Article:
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HOOKED ON BOOKS: It’s Robbie Awards time again

On average, my life was enriched by at least one book a week in 2021. Here are my highest recommendations based on literary merit, pure entertainment and kid-friendly fun.

Random House, 2014; Scholastic, 2011; Tundra Books, 2018

This year, I only reached the last page of 58 books – for me, a disappointing third-worst total in the 13 years since I started keeping track. I feel better about that number when I reflect that, on average, my life was enriched by more than one book per week.

And so, the time has come to recognize the best of the books I read this year. To qualify for a Robbie Award, books need not be new releases or best-sellers – the only requirement is that I read them last year.

If you’d like to start your own awards, try setting up an account on Goodreads. Then, each time you finish a book, assign it a score from one to five stars and check out your “year in books” as it grows.

Goodreads tells me I averaged 308 pages per book in 2021, from Bette Slater Seres’ “John J. Hammerlink and the Really Big Think” (34 pages) to “Gone Tomorrow” by Lee Child (441).

I rated them an average of 4.6 stars, which suggests that despite everything else, 2021 was a year of great reading satisfaction.


Let’s turn it over to the acad-o’-me and find out who the winners are.

Critic’s Choice

As the critic, I was torn between two series of historical fiction set in the Napoleonic wars. One contender was author David Donachie, whose six-book “Privateersman Mysteries” I got into last year – specifically the first two books, “The Devil’s Own Luck” and “The Dying Trade.” They were an intriguing mash-up of murder and maritime adventure, featuring a roguish pair of brothers in the hero roles.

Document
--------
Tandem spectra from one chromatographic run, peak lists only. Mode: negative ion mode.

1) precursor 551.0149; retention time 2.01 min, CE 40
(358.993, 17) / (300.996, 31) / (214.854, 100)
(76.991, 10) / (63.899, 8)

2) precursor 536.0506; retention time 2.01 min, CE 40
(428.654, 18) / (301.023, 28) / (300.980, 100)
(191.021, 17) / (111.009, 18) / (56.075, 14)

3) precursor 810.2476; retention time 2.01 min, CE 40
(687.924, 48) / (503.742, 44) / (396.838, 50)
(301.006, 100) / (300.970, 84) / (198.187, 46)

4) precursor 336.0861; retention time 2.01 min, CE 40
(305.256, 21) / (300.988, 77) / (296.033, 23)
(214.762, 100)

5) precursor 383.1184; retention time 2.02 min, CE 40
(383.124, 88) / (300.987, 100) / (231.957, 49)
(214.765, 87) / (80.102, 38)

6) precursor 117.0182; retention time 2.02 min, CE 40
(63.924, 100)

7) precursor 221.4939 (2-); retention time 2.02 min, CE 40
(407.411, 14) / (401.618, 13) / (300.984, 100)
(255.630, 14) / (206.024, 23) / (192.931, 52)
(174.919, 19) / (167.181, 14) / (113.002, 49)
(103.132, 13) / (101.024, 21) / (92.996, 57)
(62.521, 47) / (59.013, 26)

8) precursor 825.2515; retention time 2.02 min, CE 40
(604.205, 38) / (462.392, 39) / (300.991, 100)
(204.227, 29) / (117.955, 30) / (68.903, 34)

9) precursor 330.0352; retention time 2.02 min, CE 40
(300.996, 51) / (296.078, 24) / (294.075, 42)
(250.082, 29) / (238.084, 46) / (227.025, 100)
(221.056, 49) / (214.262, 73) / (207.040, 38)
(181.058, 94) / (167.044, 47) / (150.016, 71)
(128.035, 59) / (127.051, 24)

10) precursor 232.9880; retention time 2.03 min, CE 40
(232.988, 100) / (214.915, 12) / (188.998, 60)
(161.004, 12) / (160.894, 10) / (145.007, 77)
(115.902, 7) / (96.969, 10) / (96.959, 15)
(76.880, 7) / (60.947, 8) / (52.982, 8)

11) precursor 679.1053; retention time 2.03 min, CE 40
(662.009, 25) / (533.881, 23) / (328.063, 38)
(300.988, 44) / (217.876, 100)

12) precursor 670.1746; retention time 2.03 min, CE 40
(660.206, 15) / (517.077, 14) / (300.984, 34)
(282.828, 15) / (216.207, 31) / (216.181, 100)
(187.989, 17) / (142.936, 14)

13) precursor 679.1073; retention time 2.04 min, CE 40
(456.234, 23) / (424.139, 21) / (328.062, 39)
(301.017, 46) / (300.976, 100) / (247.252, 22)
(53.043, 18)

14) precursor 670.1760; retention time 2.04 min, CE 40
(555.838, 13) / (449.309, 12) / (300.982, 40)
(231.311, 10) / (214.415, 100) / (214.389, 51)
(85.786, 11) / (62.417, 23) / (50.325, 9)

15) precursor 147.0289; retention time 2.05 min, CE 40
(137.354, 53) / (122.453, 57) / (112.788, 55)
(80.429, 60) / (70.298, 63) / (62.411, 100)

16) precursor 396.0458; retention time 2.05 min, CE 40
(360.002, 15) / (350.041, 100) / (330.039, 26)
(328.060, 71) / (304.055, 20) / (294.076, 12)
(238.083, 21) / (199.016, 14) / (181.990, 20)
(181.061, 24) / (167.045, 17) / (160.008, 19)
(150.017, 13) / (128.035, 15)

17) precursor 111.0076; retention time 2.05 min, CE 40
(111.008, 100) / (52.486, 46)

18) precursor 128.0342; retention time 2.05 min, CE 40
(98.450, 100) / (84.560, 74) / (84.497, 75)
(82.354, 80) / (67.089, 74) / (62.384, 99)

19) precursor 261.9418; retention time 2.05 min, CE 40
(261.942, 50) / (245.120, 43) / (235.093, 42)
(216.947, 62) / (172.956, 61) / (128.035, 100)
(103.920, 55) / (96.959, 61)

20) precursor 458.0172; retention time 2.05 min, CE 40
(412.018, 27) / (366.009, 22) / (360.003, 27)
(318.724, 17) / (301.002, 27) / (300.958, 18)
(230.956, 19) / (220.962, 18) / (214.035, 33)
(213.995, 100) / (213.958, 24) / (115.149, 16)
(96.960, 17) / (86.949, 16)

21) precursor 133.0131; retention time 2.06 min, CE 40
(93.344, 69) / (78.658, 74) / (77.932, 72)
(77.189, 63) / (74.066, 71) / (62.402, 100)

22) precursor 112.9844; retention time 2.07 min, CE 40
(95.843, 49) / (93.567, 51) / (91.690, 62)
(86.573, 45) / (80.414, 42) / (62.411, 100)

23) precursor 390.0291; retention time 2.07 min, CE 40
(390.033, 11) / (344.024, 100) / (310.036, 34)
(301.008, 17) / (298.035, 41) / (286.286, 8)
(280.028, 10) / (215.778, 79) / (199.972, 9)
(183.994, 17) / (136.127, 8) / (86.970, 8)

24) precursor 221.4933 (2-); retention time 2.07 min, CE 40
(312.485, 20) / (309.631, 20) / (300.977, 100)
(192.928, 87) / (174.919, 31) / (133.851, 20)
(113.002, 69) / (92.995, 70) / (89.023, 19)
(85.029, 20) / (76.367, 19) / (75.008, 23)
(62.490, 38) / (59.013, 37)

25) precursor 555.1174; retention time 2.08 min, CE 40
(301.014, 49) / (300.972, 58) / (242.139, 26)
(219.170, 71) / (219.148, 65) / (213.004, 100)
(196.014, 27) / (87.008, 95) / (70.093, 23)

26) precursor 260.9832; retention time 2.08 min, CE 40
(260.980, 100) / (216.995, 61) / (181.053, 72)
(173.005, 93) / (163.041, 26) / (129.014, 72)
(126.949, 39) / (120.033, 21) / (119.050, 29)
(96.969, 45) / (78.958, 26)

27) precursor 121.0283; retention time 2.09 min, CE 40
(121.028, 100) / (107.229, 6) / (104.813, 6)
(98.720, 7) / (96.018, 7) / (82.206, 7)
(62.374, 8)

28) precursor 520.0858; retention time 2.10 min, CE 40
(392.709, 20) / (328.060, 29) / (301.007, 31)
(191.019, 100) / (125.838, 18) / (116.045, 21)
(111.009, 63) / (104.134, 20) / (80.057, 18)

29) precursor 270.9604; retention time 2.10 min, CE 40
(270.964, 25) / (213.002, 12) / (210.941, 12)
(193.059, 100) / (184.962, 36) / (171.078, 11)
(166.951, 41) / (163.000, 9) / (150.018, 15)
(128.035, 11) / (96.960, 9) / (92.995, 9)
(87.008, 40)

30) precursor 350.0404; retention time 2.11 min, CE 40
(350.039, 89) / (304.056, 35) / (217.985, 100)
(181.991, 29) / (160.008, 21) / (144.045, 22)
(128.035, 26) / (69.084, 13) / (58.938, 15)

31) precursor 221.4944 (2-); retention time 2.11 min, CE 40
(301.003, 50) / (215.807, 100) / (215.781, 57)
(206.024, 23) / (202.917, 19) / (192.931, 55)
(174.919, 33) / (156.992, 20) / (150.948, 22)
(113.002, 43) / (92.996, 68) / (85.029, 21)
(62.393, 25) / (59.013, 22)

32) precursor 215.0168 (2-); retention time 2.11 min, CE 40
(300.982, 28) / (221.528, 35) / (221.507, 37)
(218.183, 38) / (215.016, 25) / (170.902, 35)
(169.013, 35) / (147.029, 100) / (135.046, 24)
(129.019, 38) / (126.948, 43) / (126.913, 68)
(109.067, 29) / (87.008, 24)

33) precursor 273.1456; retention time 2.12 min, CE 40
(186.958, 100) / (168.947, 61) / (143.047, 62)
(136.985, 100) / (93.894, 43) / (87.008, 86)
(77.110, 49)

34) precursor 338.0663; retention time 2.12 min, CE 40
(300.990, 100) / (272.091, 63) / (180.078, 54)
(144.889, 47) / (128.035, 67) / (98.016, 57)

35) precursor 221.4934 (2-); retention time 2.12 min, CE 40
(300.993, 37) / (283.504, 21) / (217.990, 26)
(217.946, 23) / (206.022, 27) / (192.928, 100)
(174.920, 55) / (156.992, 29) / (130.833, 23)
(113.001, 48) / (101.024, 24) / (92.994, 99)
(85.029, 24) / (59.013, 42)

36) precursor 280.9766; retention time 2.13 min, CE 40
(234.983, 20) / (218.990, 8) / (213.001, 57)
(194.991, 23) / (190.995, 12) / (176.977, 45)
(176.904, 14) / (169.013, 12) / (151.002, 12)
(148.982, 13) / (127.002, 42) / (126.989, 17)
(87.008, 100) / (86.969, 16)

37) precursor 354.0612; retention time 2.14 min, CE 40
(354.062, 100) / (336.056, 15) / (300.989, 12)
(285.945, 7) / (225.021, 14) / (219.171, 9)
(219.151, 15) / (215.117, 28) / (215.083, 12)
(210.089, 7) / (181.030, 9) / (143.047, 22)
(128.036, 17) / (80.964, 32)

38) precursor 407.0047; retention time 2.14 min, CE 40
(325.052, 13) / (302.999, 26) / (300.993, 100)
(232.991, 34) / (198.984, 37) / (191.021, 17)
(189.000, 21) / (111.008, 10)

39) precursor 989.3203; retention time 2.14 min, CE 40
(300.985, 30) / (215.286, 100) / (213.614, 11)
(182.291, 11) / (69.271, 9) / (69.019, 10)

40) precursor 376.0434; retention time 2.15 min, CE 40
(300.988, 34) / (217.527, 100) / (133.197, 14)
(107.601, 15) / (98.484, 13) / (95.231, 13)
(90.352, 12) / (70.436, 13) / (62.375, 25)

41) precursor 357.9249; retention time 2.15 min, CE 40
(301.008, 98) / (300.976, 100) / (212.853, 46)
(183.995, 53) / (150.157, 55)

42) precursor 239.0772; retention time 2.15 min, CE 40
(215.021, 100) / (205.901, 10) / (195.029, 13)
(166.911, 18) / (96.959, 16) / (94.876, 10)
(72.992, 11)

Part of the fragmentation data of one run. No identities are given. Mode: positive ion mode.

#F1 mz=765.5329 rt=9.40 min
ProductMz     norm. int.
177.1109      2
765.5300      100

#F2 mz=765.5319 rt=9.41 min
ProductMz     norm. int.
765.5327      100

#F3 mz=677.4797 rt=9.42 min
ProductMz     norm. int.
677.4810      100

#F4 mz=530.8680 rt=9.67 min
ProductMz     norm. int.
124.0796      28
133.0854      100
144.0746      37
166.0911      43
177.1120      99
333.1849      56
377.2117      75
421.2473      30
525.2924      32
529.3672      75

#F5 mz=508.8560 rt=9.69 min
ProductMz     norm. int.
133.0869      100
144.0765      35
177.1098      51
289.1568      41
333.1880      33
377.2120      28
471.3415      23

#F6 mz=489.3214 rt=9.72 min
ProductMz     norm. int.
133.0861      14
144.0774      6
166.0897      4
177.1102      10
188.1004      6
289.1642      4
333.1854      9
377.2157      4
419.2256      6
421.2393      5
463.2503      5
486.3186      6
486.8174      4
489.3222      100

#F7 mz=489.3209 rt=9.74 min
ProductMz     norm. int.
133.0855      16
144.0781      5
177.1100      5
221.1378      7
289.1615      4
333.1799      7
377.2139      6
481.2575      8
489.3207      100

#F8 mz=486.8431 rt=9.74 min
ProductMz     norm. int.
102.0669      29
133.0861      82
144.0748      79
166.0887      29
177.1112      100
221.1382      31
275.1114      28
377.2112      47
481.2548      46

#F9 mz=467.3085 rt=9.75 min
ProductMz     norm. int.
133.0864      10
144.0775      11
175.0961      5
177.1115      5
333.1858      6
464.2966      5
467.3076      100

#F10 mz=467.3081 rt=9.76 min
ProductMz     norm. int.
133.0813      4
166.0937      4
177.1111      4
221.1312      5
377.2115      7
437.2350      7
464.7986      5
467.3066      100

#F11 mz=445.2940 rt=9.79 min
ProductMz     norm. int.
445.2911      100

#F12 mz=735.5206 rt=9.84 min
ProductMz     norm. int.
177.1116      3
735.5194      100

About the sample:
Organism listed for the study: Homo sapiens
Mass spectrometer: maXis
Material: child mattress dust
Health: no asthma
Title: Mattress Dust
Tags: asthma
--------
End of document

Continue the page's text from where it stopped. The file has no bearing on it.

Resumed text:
However, I had to give this award once again to Naomi Novik for her “Temeraire” series, in which dragons help fight the war between Napoleon’s empire and the rest of the world.

I read the last two installments of the nine-book series early in the year, titled “Blood of Tyrants” and “League of Dragons,” and I just can’t praise them highly enough. All these months later, my senses are still filled with their rich language, thrilling action and the monumental stakes of a war that circled the globe. At the center, what matters most is a handful of characters who pop right off the page and become readers’ intimate friends.

People’s Choice

I’m also a person, and as such, I give this award to “Mortal Engines” by Philip Reeve.

I read it only a few weeks after seeing the movie based on it, and I refuse to choose which version I like better. They’re very different, and both worth getting to know.

With the book featuring younger heroes than the movie, they both take place in a far future century when cities of Europe have become monstrous, tracked vehicles that prowl the landscape, gobbling up smaller towns in a “municipal Darwinist” race for resources.

Now London has made its way across the Channel, and one of its leaders has found the ultimate weapon that destroyed the world of long ago (where you and I live). A handful of kids are the only ones who recognize the danger, and they have to stop it before London attacks the last stronghold of non-mechanized mankind.


It’s a weird, ominous vision for our world, with undead cyborgs and land pirates, a city in the sky and scarred children living by their wits in a dangerous landscape. It’s a powerful ride for both the imagination and the emotions.

Kid’s Choice

The child in me wants to name so many books that I read last year, but I’ll narrow it down to one winner: “The Nose from Jupiter” by Richard Scrimger, which explores a Canadian boy’s struggle with suffocating unhappiness and how a tiny alien flies up his nose and turns his life around.

Alan worries that Norbert’s (the alien’s) smart-aleck remarks will get him in trouble with the teachers and bullies at school. Despite the danger, what happens to the pair is strange, funny and touching.

Honorable mentions: “Ban This Book” by Alan Gratz, “The Magic Thief” by Sarah Prineas and “The Goldfish Boy” by Lisa Thompson.

Robin Fish is an avid reader who blogs about books and other topics at Contact him with questions or suggestions at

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